Sunday, October 21, 2018

AN INTRODUCTION TO GLAUCOMA

EDITORIAL IN THE OPEN OPHTHALMOLOGY JOURNAL






Monday, October 1, 2018

TOOLS IN ARTIFICIAL INTELLIGENCE



Computer systems are far from perfect. Computer glitches, loss of data, insufficient speed, hacking and other shortcomings continue to afflict these systems. Therefore, Artificial Intelligence (AI) dependent tools are being developed to overcome these problems. Some of the AI tools are as follows: 
  1. Search and optimization
  2. Logic
  3. Probabalistic methods for uncertain reasoning
  4. Classifiers and statistical learning methods
  5. Artificial Neural Networks (ANN)

 (1) Search & optimization: One way to tackle problems affecting computerized systems and AI is by performing an intelligent search of possible solutions. A “search algorithm” is any algorithm which solves the problem involving searches. In other words, it is able to retrieve information stored within some data structure or calculated in the search space of the problem domain. Examples include search engines such as Google and Yahoo, which are searchable data banks. In computer lingo, “Search Space or State Space” is the number of places to search or the space containing all feasible solutions. Some examples of search algorithms include: linked list, array data structure and search tree. Search algorithms are used for a number of AI tasks including “path-finding”. Pathfinding or pathing is the plotting, by a computer application, of the shortest route between two points.

When the space search grows to astronomical proportions due to vast amounts of data, the search becomes too slow or never completes (information explosion). Therefore, “heuristics” (or rules of thumb) are used to prioritize choices in favor of those that are more likely to reach a goal and to do so in a shorter number of steps. Heuristics can also entirely eliminate some choices that are unlikely to lead to a goal (“pruning the search tree”). Heuristics reduce the sample size and supply a program with the “best guess” for the path which leads to the solution.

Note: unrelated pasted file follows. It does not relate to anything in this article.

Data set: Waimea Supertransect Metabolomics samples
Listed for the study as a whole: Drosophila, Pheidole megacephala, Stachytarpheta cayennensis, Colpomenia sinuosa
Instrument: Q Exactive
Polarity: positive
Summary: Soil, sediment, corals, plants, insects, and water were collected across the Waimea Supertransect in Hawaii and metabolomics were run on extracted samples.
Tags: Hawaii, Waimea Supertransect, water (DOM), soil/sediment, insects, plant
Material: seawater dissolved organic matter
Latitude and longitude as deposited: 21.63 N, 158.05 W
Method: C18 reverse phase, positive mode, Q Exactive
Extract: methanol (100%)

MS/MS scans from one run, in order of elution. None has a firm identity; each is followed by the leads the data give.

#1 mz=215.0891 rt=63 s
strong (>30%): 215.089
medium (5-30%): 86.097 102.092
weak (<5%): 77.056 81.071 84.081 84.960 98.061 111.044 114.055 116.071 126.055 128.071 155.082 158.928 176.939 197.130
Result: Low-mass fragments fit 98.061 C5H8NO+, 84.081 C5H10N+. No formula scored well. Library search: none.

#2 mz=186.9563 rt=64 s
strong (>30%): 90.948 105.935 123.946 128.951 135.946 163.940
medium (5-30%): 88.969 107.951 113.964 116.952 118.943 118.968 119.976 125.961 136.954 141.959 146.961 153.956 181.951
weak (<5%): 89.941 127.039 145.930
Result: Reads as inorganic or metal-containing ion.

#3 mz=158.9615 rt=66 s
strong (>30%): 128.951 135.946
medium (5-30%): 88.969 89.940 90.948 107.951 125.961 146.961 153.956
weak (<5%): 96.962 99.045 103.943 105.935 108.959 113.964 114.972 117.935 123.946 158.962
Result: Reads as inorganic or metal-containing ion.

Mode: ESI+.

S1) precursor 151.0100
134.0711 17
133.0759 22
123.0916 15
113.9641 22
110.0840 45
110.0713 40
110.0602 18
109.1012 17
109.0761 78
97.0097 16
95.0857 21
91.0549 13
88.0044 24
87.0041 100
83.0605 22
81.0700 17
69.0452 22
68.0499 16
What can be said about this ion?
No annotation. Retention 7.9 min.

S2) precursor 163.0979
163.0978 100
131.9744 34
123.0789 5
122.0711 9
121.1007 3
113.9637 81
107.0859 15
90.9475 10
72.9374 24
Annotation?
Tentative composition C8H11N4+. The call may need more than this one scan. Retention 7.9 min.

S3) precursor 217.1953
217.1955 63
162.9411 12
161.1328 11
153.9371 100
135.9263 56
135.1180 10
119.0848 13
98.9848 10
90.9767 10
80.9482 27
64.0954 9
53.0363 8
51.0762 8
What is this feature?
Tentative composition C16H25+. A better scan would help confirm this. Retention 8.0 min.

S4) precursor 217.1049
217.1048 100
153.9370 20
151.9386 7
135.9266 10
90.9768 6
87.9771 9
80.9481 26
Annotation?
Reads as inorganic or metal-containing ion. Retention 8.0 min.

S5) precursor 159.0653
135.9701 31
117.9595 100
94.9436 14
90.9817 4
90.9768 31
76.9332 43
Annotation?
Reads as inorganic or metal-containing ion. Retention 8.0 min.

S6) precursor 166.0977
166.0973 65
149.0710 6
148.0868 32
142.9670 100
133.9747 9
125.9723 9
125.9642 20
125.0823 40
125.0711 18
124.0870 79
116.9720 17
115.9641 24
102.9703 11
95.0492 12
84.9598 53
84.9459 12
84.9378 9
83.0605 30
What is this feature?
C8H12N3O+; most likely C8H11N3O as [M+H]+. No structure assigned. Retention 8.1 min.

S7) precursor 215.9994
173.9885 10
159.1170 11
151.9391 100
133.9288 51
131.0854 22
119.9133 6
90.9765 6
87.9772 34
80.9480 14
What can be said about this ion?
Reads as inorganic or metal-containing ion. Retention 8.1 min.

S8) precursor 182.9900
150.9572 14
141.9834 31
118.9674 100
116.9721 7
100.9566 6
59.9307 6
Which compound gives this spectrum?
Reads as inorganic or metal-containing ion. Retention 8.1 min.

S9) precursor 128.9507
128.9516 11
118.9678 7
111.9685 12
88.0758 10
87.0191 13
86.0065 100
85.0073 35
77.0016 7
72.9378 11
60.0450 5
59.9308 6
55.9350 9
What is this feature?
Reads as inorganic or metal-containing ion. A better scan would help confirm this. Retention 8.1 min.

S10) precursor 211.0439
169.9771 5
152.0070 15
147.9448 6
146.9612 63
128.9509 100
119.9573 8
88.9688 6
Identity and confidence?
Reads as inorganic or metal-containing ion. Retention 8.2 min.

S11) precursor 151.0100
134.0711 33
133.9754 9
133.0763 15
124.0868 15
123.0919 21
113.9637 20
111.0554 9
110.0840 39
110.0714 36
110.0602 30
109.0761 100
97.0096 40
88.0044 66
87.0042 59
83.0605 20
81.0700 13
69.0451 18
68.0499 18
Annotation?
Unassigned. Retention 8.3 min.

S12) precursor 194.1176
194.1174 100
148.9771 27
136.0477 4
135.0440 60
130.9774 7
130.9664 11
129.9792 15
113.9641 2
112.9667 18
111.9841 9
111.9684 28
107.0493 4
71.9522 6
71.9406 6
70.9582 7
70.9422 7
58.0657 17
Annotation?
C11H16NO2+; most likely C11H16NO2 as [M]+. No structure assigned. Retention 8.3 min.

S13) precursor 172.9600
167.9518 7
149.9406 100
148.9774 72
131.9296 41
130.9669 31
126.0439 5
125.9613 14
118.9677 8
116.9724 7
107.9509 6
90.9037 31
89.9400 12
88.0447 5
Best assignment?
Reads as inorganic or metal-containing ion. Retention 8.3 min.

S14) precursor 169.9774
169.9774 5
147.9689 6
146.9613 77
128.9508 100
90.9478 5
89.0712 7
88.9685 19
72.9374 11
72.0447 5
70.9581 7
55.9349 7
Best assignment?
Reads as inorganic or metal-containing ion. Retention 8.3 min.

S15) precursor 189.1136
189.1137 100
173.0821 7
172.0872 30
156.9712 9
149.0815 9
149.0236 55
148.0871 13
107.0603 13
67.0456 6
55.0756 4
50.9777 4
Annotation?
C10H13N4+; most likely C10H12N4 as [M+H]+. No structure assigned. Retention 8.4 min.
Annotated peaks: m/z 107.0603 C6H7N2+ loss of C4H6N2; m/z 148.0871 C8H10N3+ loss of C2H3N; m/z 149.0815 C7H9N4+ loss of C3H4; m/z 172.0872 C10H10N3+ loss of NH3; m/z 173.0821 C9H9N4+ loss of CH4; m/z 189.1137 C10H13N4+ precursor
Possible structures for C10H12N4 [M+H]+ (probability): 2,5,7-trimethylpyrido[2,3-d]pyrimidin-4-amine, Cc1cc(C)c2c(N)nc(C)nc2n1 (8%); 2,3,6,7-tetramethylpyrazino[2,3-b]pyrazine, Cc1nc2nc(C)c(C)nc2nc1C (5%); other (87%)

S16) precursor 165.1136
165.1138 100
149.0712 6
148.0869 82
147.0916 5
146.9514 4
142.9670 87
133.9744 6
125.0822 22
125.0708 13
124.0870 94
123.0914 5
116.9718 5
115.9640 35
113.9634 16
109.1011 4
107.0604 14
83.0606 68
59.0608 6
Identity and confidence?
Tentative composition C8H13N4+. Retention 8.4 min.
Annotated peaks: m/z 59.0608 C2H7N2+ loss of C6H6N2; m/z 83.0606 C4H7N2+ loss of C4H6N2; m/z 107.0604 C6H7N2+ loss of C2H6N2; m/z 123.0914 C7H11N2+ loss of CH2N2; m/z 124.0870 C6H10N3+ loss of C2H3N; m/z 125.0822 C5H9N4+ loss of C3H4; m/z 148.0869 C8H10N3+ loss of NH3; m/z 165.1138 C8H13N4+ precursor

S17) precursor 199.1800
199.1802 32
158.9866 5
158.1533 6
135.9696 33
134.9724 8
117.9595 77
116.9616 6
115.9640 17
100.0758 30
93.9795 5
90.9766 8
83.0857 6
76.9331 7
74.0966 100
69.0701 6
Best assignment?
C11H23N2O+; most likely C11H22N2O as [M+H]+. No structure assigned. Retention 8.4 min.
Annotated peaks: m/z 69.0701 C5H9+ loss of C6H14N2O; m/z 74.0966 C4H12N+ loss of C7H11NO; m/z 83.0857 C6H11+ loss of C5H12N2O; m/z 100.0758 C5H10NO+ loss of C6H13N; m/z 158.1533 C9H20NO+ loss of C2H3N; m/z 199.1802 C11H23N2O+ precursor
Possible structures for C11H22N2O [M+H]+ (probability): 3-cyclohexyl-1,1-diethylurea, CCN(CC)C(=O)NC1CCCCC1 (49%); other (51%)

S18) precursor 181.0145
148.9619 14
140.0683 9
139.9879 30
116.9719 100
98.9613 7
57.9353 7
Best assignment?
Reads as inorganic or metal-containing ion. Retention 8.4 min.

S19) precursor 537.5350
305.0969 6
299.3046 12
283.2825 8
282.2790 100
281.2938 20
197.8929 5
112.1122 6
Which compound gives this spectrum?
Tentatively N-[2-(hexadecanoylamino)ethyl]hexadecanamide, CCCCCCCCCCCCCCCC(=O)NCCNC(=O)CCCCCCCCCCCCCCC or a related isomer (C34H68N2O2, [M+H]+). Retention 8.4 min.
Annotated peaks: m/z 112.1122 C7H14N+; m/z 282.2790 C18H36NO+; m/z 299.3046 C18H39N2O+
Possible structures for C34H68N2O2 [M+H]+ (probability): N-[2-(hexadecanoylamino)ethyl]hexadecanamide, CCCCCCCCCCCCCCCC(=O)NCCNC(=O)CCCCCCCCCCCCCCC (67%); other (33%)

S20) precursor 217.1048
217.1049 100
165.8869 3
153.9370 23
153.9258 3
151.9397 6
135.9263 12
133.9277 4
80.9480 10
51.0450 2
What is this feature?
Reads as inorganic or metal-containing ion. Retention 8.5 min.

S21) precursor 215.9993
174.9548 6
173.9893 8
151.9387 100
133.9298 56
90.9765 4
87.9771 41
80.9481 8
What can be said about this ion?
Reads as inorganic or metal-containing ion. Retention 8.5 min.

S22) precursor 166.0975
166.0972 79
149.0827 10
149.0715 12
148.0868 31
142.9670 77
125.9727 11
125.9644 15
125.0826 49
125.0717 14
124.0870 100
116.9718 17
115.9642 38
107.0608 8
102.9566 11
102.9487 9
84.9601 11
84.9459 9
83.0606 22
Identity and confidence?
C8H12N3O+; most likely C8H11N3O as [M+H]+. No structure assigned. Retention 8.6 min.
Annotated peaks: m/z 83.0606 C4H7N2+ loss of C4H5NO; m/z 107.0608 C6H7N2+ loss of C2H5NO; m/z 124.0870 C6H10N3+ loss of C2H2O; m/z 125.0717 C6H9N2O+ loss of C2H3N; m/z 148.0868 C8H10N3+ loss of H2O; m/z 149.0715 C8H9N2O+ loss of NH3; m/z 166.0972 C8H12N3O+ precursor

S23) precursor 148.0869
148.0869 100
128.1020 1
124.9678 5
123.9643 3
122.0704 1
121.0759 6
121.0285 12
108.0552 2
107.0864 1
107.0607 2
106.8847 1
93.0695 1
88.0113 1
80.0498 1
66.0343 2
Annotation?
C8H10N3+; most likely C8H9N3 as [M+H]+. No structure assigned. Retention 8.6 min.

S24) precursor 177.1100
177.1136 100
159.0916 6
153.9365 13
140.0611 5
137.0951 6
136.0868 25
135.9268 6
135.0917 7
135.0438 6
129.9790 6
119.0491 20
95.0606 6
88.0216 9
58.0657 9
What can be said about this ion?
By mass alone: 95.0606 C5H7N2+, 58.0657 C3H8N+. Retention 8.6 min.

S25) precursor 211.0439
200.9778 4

For example, if the search is done for the word “fundus”, the search engine may turn up 82,50,000 results, including those for fundus of the eye, fundus of uterus, fundus of gall bladder and so on. A search engine may also advise to refine the search. This will avoid the search engine from slowing down or its inability to trace the required item. Similarly, when we use a GPS application to reach a destination, the program will find the best route, eliminating unnecessary turns and traffic jams from the search.


In “optimization”, the search starts with some form of guess and the guess is refined incrementally until no more refinements can be made. Some forms of optimization include: hill-climbing, simulated annealing, beam search and random optimization.


Swarm intelligence (SI) is also used for optimization. It is the collective behavior of decentralized, self-organized systems, whether natural or artificial. SI systems consist typically of a population of simple agents or boids interacting locally with one another and with their environment. The agents in a SI system follow very simple rules. However, when these agents interact with each other, it leads to the emergence of “intelligent” global (or collective) behavior, unknown to each individual agent. Examples of SI include: ant-colonies, bird-flocking, animal-herding, bacterial-growth, fish-schooling and microbial-intelligence.


 (2) Logic= Logic is used for knowledge representation and problem solving. Different forms of logic are utilized in AI research. 

Propositional logic involves truth functions such as “or” and “not”. First order logic adds quantifiers and predicates, and can express facts about objects, their properties and their relations with each other.